After the capture the flag exercise, the recruits advance to a live ammo exercise. In this one, the recruits have weapons loaded with live ammo and surge in waves over embankments. They wear the same special vests they did in the prior exercise that detect when they are hit with a laser, flashing briefly with red lights on the front and back and thereafter delivering a debilitating shock to the wearer until the game is over. As they approach the next embankment, dummies automatically rise up and fire lasers randomly towards the recruits. The recruits shoot to destroy the dummies, making it safe to advance to the next embankment. Continue reading →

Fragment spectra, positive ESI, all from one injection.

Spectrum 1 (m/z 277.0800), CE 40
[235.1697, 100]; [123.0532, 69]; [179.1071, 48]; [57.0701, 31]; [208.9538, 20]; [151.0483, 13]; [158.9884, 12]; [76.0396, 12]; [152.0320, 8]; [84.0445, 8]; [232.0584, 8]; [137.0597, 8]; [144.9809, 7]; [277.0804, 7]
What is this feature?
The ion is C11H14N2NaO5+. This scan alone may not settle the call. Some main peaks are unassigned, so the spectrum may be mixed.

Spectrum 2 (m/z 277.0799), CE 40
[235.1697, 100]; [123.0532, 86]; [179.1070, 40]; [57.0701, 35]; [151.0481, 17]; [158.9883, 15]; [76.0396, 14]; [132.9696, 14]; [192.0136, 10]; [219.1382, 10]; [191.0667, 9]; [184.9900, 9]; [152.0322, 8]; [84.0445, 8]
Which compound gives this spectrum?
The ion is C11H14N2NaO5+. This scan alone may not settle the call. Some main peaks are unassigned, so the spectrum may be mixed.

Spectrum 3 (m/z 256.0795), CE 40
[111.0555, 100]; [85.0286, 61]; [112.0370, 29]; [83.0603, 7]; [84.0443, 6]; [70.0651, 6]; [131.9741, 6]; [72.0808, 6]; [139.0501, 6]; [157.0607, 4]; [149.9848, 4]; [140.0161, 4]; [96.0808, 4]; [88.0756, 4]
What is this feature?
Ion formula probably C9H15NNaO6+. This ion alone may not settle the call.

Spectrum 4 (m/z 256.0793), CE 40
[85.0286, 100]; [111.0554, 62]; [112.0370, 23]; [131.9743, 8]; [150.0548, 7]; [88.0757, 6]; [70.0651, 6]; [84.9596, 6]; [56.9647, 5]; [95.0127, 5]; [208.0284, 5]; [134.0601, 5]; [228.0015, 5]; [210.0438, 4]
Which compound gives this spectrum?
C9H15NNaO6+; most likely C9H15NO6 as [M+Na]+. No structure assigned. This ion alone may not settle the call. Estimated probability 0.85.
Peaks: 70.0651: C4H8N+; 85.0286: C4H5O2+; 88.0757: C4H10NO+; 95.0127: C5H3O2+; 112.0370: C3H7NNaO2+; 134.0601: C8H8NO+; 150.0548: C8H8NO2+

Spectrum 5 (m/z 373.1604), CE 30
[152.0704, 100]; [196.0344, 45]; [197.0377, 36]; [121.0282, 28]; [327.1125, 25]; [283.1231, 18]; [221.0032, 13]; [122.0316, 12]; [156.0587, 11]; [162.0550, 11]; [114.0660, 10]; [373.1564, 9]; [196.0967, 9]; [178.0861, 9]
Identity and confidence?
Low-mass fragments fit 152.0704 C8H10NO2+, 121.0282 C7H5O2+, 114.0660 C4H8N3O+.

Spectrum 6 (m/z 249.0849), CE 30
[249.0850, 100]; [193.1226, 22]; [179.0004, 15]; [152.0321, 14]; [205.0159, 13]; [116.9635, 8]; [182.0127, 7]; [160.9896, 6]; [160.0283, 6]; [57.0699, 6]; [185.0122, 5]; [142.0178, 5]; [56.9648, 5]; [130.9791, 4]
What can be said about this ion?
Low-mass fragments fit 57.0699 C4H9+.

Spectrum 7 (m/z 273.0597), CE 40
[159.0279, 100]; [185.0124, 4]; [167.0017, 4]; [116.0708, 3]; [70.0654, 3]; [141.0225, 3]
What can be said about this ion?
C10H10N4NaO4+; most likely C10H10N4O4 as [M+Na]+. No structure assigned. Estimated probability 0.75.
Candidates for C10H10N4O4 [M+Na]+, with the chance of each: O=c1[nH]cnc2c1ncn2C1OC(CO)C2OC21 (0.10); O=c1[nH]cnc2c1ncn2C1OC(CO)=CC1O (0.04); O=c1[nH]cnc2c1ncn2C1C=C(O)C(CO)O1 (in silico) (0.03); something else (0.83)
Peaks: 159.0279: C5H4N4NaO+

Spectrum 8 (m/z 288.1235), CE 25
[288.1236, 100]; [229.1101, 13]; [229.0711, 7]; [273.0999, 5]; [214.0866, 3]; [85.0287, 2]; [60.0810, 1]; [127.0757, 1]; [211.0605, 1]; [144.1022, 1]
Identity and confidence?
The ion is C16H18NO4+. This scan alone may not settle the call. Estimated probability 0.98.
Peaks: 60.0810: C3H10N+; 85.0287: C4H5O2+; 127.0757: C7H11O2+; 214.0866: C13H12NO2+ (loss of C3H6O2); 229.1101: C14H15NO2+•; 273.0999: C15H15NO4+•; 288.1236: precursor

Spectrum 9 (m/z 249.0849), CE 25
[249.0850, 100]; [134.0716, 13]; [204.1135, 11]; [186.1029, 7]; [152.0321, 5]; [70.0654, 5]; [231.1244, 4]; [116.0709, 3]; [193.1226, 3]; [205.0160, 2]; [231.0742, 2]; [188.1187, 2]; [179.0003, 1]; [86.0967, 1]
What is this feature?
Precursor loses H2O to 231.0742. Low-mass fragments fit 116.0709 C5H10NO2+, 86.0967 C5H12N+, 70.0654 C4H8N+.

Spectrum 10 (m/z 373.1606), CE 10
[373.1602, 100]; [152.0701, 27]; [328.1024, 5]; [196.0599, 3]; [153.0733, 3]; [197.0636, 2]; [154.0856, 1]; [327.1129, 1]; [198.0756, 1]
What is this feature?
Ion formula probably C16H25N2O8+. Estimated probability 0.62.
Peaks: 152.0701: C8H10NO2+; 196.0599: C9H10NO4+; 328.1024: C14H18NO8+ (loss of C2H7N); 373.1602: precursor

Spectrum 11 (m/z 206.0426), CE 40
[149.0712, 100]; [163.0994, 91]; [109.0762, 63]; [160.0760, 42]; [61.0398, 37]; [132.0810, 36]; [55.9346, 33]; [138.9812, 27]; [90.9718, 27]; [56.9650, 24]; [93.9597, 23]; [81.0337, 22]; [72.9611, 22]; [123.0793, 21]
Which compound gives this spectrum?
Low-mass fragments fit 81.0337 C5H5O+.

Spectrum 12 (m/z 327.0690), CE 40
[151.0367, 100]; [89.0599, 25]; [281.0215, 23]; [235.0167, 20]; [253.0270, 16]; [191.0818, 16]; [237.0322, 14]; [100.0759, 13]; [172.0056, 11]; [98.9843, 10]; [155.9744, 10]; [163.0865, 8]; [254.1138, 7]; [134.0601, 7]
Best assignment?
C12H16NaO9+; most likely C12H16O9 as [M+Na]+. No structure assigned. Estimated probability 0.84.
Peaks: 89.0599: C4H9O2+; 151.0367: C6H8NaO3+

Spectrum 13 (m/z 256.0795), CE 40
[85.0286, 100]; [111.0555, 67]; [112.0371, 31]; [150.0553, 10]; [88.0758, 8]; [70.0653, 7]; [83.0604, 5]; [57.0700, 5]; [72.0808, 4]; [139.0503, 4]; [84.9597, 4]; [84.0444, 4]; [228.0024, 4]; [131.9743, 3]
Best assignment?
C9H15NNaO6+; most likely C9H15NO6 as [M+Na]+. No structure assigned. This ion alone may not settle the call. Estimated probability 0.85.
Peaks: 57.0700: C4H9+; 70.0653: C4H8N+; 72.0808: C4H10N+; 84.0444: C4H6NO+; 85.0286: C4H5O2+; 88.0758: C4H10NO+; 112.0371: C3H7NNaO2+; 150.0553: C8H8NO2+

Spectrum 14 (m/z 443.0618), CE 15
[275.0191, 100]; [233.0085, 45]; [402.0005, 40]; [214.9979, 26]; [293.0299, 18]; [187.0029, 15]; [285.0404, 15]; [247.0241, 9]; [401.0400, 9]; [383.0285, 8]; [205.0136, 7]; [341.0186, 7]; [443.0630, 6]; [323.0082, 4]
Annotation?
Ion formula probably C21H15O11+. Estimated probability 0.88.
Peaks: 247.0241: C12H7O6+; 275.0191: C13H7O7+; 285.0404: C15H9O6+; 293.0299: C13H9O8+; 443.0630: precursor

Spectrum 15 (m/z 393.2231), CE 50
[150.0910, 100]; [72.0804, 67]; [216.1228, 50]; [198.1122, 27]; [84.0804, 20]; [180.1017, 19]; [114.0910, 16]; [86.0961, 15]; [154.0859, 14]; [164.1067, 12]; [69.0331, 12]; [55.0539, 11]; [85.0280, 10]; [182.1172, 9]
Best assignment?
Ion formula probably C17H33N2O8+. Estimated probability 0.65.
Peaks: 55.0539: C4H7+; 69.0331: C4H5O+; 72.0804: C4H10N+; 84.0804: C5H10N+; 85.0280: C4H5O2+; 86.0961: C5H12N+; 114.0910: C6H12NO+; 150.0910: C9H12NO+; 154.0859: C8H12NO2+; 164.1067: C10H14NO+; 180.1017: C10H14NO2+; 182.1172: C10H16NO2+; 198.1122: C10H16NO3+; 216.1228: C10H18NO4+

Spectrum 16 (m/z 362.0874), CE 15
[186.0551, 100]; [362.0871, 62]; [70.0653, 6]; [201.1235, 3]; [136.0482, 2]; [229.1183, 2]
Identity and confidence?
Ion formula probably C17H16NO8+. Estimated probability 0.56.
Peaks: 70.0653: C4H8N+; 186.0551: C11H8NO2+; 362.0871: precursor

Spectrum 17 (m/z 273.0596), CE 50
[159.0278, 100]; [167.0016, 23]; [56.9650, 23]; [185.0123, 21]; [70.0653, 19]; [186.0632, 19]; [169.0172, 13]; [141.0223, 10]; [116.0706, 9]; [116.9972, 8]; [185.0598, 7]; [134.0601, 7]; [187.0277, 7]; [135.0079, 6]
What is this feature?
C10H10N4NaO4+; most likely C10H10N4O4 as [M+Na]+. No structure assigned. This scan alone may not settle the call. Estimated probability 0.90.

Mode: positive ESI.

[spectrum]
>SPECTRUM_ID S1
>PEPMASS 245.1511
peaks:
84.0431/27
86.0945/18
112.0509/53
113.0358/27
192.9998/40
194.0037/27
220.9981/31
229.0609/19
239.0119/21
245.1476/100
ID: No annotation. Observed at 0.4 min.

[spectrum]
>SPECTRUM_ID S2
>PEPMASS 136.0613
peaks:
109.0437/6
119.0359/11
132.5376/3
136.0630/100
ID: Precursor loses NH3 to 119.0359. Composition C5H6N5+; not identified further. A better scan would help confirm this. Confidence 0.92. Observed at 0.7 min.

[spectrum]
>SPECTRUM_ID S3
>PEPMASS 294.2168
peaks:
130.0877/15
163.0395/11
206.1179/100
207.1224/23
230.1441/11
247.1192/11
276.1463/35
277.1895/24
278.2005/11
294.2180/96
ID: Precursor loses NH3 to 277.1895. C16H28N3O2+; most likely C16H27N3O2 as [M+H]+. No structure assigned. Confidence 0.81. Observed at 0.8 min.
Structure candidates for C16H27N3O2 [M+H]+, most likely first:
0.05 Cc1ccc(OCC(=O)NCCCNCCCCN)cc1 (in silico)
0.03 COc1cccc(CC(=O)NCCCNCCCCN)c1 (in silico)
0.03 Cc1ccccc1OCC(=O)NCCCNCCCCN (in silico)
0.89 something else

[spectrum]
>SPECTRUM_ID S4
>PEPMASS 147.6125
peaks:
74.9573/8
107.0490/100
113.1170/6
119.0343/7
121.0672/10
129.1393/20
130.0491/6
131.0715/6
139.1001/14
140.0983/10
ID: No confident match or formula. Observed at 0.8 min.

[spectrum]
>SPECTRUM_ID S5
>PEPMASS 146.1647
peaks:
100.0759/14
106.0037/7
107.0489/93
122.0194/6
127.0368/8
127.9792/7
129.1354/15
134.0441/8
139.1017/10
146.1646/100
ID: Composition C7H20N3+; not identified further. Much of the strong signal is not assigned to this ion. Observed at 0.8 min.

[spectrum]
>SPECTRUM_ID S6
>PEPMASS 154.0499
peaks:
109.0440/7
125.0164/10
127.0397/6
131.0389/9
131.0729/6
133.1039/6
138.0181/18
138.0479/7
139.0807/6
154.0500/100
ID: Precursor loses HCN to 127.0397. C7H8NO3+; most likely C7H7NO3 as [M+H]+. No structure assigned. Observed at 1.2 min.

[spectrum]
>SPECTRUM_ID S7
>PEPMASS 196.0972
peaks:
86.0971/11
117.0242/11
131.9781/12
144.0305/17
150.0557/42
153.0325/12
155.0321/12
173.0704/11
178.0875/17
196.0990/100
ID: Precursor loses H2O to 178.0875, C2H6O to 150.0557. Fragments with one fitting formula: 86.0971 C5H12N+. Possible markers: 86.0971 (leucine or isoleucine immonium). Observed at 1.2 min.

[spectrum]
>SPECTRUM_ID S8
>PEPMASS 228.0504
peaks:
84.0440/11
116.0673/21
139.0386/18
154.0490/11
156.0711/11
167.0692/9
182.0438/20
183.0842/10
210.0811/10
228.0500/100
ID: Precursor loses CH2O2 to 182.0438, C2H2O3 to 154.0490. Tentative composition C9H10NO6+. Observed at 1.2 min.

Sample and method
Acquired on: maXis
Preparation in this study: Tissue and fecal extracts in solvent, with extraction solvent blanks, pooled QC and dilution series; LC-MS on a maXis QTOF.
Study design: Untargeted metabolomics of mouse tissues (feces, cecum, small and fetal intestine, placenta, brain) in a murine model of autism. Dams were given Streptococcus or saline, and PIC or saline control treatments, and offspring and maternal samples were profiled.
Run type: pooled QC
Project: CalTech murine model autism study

The recruits practice their war skills with capture the flag games. Each participant carries visible-laser weapons (color coded to match the team color) to fire at members of the other team, and wears a special vest that detects when it is hit with a laser, flashing briefly with red lights on the front and back and thereafter delivering a debilitating shock to the wearer until the game is over.
Live video in Starship Troopers works a little bit differently than video messages. When he wants to call his parents in Buenos Aires, he somehow sets up the call (it’s offscreen, so we really don’t know how he does it). When the call goes through, a soldier comes in to the barracks to tell Rico that it’s going through, and then tells him to take it. You know, three feet away. At the end of the barracks. That they’re currently in. In a giant wall display. So…short improvement #1: Maybe just let it ring with Rico’s name on it rather than require a communication officer to wander around the barracks just telling soldiers to take five steps in a certain direction.